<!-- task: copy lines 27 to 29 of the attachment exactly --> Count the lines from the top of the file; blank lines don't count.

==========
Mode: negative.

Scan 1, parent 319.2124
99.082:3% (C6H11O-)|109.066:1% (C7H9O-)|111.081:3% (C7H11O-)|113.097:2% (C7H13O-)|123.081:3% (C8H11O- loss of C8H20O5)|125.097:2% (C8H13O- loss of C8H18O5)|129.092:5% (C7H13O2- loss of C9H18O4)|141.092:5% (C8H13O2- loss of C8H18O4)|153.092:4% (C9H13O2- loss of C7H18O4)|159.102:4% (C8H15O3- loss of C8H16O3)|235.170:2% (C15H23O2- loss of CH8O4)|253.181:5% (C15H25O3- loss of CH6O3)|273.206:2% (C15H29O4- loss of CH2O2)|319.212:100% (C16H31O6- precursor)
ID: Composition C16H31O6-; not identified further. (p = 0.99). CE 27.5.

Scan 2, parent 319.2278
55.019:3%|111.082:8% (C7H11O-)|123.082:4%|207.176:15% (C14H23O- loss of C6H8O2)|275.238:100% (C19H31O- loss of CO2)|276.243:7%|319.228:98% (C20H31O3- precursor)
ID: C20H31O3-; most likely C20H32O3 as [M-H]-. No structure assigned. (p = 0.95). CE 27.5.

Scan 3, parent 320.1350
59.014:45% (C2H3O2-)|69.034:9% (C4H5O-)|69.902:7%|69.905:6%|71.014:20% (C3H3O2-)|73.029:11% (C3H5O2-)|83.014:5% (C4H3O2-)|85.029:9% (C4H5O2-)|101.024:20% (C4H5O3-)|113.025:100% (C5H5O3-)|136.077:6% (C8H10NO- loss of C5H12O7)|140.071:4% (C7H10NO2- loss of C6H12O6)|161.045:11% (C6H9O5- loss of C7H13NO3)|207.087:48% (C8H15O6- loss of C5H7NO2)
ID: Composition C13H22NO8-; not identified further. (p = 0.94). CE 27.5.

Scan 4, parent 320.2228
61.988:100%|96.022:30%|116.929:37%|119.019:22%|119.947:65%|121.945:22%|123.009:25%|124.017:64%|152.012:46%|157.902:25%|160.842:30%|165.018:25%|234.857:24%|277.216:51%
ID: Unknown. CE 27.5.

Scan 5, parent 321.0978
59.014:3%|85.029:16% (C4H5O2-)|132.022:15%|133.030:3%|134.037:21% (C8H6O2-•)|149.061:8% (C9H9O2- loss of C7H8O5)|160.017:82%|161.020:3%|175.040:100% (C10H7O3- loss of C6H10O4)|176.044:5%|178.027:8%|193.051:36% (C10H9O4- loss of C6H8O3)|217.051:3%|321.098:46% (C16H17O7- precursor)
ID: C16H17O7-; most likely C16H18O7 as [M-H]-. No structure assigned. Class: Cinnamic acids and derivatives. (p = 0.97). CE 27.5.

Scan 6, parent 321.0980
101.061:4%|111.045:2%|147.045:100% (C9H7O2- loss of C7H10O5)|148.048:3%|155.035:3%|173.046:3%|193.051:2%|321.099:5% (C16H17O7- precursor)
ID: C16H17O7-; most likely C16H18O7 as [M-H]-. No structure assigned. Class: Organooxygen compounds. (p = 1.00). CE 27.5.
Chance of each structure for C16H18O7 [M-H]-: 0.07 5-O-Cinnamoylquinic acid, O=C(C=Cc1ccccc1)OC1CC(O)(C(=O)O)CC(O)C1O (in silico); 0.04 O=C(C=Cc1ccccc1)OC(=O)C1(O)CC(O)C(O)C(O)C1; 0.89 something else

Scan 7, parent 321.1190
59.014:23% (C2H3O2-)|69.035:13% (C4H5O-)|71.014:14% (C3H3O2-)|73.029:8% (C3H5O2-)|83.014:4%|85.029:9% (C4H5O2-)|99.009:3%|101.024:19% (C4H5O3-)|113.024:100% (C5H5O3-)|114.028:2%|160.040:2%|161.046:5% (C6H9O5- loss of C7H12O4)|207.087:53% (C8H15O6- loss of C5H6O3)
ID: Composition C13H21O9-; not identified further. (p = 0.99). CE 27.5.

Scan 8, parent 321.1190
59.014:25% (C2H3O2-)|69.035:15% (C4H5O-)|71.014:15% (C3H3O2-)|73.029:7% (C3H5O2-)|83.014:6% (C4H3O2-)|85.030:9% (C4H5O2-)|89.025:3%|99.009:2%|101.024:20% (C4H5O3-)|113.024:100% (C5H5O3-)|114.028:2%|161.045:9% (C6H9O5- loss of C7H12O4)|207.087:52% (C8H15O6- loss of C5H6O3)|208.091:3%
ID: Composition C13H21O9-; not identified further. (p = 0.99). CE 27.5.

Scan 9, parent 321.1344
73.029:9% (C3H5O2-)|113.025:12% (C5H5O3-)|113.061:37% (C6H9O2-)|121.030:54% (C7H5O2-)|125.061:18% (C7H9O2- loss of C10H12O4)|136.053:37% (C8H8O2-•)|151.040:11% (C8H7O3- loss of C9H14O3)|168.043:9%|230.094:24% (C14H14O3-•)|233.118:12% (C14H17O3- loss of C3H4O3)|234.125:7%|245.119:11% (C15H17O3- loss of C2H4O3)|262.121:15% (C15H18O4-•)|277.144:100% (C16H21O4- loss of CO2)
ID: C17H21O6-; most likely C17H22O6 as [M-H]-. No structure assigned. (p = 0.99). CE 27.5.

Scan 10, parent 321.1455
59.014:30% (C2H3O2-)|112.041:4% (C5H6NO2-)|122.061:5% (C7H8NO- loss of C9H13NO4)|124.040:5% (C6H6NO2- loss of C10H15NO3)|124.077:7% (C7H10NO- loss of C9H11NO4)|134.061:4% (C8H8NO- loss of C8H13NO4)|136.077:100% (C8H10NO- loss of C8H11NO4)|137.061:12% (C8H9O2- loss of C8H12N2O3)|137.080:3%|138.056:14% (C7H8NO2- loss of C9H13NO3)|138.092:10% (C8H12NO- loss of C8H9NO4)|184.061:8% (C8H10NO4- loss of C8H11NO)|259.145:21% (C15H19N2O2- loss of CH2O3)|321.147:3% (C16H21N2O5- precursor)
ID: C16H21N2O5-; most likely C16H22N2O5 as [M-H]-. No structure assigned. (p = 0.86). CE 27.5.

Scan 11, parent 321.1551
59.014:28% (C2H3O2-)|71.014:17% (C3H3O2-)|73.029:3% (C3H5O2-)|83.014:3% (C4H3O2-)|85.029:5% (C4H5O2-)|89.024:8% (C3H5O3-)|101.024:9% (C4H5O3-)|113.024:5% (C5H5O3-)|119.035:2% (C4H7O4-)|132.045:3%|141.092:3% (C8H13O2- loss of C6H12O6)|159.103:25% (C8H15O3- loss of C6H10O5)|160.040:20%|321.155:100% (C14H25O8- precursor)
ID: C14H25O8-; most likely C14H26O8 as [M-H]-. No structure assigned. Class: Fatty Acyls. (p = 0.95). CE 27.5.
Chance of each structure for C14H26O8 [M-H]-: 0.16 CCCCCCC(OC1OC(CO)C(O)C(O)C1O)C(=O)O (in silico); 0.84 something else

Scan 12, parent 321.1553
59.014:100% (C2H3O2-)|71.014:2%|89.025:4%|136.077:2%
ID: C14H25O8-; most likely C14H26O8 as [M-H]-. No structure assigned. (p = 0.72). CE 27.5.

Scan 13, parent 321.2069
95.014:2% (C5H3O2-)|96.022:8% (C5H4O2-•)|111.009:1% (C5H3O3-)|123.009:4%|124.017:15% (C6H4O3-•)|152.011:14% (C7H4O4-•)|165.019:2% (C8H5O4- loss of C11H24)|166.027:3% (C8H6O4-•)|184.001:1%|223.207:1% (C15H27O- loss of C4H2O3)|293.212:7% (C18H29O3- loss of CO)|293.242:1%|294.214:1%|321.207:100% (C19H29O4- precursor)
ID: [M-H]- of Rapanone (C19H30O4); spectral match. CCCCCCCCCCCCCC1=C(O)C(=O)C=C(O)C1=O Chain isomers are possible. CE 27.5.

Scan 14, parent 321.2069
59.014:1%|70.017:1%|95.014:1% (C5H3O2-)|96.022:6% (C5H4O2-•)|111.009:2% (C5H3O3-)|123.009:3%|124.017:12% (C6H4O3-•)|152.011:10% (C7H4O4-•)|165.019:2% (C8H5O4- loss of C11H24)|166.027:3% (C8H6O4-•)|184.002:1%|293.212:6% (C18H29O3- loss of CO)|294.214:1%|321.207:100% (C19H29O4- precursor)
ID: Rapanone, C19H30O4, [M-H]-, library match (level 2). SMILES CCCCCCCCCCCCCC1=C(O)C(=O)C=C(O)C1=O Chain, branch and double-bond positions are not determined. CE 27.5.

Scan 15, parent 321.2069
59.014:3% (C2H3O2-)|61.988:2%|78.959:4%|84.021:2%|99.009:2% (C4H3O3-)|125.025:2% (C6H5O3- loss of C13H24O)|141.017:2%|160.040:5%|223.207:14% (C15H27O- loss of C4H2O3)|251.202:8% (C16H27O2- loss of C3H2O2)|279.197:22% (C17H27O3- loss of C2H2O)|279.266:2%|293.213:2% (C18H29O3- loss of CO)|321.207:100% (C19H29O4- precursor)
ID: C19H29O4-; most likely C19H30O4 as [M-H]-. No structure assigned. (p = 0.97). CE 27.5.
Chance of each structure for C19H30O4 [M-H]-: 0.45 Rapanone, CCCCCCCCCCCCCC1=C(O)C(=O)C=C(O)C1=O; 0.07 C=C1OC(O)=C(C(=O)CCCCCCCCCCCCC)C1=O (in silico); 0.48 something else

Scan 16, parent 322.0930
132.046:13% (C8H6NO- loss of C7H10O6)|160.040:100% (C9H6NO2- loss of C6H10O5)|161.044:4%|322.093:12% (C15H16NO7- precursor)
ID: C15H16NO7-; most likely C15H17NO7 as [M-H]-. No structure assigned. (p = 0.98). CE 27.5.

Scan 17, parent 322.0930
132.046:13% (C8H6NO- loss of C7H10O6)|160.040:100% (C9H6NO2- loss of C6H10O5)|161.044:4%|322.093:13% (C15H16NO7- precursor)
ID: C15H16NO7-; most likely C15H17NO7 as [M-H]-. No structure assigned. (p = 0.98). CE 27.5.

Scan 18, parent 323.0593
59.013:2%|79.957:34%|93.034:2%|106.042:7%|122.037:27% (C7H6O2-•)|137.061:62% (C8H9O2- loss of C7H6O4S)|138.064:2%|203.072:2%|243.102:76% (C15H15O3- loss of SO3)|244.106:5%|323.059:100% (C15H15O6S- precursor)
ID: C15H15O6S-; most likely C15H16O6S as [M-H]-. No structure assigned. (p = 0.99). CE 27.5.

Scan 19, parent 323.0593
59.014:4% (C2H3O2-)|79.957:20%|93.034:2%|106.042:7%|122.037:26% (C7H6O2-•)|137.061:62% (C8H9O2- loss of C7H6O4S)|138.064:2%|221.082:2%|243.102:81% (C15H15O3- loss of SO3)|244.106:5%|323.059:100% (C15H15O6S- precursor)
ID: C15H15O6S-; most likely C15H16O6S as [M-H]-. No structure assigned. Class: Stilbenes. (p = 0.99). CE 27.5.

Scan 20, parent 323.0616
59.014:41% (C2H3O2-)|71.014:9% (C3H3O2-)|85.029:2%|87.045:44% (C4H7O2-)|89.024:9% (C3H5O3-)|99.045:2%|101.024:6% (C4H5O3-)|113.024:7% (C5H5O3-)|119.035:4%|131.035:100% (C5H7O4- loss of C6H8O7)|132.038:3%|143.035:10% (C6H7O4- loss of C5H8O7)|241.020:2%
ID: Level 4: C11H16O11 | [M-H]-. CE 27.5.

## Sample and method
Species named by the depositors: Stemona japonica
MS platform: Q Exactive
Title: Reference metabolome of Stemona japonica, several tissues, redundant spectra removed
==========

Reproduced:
Scan 9, parent 321.1344
73.029:9% (C3H5O2-)|113.025:12% (C5H5O3-)|113.061:37% (C6H9O2-)|121.030:54% (C7H5O2-)|125.061:18% (C7H9O2- loss of C10H12O4)|136.053:37% (C8H8O2-•)|151.040:11% (C8H7O3- loss of C9H14O3)|168.043:9%|230.094:24% (C14H14O3-•)|233.118:12% (C14H17O3- loss of C3H4O3)|234.125:7%|245.119:11% (C15H17O3- loss of C2H4O3)|262.121:15% (C15H18O4-•)|277.144:100% (C16H21O4- loss of CO2)
ID: C17H21O6-; most likely C17H22O6 as [M-H]-. No structure assigned. (p = 0.99). CE 27.5.